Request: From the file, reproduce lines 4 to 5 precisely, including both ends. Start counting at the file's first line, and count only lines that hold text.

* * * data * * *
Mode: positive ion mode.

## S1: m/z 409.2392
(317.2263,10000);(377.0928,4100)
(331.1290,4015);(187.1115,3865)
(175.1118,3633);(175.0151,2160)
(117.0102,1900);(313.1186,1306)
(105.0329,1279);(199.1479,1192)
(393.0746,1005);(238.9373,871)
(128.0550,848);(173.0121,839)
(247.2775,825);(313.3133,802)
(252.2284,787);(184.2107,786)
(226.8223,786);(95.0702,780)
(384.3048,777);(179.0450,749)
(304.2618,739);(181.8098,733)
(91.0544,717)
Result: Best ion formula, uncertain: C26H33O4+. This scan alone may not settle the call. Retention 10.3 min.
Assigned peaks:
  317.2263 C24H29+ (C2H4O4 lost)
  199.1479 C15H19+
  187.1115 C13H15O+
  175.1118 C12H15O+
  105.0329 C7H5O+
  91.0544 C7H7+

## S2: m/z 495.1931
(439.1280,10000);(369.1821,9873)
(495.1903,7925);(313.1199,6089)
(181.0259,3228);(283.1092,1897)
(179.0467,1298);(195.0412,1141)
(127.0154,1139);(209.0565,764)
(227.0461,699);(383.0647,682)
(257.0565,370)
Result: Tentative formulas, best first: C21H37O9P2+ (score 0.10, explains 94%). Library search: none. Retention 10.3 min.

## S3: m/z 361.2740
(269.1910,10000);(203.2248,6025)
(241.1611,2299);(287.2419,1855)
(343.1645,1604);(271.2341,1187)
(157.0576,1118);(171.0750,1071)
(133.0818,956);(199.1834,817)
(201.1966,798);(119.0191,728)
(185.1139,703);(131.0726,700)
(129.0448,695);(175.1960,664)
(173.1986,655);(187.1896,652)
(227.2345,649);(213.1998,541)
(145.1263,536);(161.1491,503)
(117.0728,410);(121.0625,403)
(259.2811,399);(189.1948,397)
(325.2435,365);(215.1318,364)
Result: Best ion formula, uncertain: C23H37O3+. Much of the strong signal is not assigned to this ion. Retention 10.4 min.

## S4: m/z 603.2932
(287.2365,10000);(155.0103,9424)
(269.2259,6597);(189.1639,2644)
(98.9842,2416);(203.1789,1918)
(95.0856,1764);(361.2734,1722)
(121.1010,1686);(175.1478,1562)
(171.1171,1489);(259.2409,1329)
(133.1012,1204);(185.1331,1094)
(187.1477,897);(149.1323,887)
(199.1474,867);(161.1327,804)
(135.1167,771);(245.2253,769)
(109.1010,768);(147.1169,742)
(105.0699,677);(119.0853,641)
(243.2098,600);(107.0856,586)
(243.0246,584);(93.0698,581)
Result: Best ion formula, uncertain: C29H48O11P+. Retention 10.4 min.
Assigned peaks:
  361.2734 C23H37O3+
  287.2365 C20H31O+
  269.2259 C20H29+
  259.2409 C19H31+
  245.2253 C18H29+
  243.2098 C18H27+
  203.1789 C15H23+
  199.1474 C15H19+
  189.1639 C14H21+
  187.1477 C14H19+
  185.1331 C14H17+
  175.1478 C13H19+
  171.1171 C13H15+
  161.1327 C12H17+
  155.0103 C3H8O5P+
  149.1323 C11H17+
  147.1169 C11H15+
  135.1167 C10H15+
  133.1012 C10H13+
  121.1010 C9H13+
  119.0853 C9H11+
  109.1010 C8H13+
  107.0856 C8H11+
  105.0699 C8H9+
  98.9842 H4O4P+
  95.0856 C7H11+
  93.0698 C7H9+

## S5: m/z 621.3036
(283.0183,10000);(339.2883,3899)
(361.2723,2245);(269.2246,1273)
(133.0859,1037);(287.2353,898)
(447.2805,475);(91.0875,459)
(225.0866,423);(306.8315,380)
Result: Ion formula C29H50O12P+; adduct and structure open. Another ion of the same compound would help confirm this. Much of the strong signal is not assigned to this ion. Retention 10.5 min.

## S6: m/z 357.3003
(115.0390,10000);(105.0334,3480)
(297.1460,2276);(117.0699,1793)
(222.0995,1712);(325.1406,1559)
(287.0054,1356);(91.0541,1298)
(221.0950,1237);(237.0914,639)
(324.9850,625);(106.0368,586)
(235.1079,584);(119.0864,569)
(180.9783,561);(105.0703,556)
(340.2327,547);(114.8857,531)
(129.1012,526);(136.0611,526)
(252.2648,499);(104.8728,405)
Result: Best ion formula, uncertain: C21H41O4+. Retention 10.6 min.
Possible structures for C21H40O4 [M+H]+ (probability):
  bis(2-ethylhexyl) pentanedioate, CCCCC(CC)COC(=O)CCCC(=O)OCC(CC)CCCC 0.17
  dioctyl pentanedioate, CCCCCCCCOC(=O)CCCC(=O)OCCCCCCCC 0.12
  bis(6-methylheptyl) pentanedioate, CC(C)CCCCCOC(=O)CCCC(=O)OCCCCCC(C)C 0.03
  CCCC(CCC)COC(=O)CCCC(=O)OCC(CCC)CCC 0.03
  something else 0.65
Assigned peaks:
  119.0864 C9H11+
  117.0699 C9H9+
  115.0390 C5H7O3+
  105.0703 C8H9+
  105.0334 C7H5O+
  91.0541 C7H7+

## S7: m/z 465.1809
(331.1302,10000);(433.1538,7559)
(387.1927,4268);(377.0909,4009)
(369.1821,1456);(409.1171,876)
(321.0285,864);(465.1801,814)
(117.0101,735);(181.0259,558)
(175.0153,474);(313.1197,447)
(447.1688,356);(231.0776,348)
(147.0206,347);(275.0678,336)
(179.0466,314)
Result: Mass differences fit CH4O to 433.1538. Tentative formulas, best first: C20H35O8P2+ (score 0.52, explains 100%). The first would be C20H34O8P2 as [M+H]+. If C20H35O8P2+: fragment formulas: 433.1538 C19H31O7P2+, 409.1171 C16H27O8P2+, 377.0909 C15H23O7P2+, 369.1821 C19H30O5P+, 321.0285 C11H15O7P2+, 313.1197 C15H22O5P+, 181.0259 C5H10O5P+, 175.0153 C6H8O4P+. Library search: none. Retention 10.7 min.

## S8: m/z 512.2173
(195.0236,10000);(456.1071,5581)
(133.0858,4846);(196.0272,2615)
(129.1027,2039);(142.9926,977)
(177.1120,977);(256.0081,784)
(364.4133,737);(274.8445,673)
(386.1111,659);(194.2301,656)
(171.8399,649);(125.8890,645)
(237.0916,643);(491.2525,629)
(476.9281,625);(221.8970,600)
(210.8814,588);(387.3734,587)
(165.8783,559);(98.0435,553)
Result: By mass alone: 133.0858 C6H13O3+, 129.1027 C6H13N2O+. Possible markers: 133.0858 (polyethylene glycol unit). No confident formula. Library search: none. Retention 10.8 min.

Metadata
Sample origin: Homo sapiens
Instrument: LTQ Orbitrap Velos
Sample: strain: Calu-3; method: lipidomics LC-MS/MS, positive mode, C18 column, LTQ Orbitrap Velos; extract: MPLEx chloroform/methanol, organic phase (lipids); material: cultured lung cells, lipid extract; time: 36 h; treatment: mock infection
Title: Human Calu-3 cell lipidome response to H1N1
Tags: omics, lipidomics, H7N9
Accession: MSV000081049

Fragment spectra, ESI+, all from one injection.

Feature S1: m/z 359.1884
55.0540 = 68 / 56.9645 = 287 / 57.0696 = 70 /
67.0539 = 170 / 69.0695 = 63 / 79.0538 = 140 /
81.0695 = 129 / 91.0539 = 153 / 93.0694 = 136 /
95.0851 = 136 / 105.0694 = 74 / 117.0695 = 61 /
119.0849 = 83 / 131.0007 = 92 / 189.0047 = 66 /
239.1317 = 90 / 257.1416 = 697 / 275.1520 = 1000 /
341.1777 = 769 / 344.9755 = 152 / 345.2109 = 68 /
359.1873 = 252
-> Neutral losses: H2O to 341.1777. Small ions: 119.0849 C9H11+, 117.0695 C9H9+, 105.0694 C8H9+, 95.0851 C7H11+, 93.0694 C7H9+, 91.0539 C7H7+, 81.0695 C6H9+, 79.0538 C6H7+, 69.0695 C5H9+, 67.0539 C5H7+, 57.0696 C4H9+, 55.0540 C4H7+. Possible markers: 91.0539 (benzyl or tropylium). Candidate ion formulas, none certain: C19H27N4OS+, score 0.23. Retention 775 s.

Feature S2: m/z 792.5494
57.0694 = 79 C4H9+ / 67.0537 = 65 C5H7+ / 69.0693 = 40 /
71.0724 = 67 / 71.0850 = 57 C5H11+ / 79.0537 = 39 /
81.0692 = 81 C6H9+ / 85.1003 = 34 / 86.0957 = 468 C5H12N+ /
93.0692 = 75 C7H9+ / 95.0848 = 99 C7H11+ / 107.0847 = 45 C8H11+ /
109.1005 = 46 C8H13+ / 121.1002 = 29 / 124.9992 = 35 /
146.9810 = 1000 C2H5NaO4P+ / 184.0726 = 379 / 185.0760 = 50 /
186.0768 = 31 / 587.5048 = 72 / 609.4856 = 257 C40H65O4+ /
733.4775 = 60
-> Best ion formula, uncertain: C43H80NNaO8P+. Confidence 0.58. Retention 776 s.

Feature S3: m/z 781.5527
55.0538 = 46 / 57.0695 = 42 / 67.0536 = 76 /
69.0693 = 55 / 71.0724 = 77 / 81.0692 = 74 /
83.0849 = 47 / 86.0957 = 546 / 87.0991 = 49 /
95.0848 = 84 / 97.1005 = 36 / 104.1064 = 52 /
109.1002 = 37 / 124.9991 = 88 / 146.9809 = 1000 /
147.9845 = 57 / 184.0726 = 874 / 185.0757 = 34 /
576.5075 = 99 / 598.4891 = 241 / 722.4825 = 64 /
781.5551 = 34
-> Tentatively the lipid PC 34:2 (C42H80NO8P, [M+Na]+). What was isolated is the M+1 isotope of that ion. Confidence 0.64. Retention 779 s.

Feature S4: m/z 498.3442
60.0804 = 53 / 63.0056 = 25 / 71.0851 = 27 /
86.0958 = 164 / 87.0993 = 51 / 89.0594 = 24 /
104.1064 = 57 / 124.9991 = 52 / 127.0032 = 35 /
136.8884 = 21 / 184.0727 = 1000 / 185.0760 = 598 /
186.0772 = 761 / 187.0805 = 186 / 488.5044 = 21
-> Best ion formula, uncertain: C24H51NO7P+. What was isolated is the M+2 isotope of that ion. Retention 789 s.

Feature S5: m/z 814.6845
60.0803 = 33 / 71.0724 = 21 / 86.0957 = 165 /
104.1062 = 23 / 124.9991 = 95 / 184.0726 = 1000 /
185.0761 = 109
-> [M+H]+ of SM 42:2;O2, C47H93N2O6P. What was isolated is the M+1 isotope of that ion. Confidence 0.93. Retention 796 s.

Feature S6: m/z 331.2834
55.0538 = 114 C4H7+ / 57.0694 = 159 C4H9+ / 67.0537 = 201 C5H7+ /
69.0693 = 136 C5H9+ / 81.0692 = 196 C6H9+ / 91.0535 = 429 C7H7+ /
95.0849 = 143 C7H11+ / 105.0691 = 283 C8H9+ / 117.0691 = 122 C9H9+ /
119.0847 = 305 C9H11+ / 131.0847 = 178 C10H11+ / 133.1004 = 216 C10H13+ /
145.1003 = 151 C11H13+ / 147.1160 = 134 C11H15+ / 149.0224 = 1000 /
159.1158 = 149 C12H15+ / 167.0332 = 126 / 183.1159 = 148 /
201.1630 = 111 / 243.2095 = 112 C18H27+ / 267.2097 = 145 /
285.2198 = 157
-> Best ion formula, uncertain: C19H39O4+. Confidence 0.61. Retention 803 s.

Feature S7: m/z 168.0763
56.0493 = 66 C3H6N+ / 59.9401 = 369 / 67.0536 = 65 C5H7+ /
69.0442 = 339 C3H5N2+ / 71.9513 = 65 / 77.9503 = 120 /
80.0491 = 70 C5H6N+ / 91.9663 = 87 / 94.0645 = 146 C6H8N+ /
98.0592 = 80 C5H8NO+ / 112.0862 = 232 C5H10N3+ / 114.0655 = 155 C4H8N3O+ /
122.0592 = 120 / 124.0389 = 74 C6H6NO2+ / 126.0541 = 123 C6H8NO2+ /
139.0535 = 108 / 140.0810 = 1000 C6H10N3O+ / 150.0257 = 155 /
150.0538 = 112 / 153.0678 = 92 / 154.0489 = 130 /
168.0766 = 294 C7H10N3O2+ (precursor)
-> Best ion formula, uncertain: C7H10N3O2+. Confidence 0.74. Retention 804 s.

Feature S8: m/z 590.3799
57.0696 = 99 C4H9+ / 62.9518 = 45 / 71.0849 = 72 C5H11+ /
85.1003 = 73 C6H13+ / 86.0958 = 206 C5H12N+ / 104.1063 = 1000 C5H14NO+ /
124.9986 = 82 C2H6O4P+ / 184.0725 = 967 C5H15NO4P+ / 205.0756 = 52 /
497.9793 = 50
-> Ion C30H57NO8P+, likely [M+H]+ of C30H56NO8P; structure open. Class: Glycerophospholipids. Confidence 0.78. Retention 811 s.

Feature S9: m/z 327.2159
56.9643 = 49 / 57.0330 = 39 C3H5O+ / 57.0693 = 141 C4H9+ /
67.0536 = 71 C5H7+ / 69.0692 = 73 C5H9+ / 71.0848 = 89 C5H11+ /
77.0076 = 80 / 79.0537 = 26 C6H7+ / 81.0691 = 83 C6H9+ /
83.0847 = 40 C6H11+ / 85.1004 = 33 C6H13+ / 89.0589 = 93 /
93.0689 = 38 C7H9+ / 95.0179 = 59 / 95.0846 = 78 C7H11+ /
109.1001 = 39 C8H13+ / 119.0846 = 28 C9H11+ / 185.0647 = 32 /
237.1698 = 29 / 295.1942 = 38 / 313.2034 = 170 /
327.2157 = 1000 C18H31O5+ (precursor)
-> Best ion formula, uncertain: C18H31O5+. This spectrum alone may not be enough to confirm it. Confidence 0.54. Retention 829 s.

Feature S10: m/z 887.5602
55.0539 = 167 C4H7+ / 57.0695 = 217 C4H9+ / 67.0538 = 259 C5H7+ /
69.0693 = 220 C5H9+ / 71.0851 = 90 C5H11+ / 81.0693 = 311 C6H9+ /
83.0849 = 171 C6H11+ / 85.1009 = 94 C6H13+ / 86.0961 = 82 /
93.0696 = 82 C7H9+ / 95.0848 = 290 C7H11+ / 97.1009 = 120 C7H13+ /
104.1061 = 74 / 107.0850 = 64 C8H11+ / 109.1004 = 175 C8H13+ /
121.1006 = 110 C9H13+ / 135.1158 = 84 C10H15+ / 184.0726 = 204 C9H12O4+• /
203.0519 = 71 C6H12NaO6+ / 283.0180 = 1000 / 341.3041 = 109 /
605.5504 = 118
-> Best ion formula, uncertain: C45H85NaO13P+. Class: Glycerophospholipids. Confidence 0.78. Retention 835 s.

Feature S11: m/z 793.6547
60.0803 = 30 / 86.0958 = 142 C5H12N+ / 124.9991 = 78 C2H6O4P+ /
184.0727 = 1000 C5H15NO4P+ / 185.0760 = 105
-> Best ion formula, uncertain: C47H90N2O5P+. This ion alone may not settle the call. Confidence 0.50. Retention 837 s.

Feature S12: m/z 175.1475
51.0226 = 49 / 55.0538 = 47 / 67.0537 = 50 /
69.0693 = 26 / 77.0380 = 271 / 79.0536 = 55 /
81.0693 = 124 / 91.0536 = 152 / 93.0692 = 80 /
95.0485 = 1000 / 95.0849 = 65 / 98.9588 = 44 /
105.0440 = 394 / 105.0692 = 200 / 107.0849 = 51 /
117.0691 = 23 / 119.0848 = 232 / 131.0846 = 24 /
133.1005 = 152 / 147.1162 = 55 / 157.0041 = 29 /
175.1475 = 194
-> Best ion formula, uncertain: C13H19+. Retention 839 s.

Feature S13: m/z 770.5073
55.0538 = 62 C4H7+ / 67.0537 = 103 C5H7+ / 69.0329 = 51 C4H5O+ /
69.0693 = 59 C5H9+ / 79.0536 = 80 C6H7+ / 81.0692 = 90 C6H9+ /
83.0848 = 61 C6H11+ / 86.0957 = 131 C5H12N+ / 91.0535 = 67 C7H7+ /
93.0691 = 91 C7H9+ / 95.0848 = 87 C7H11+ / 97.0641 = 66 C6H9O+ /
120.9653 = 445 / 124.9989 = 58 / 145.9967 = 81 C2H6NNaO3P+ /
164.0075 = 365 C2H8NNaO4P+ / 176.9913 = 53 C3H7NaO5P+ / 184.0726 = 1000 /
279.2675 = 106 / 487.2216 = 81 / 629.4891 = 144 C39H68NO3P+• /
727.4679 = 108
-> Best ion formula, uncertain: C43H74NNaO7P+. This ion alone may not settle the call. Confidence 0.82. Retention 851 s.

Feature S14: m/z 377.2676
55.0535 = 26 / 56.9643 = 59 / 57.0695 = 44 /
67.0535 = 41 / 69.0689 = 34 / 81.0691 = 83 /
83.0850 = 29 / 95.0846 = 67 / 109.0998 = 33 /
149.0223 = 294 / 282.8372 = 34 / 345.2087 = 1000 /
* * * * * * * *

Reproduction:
(331.1290,4015);(187.1115,3865)
(175.1118,3633);(175.0151,2160)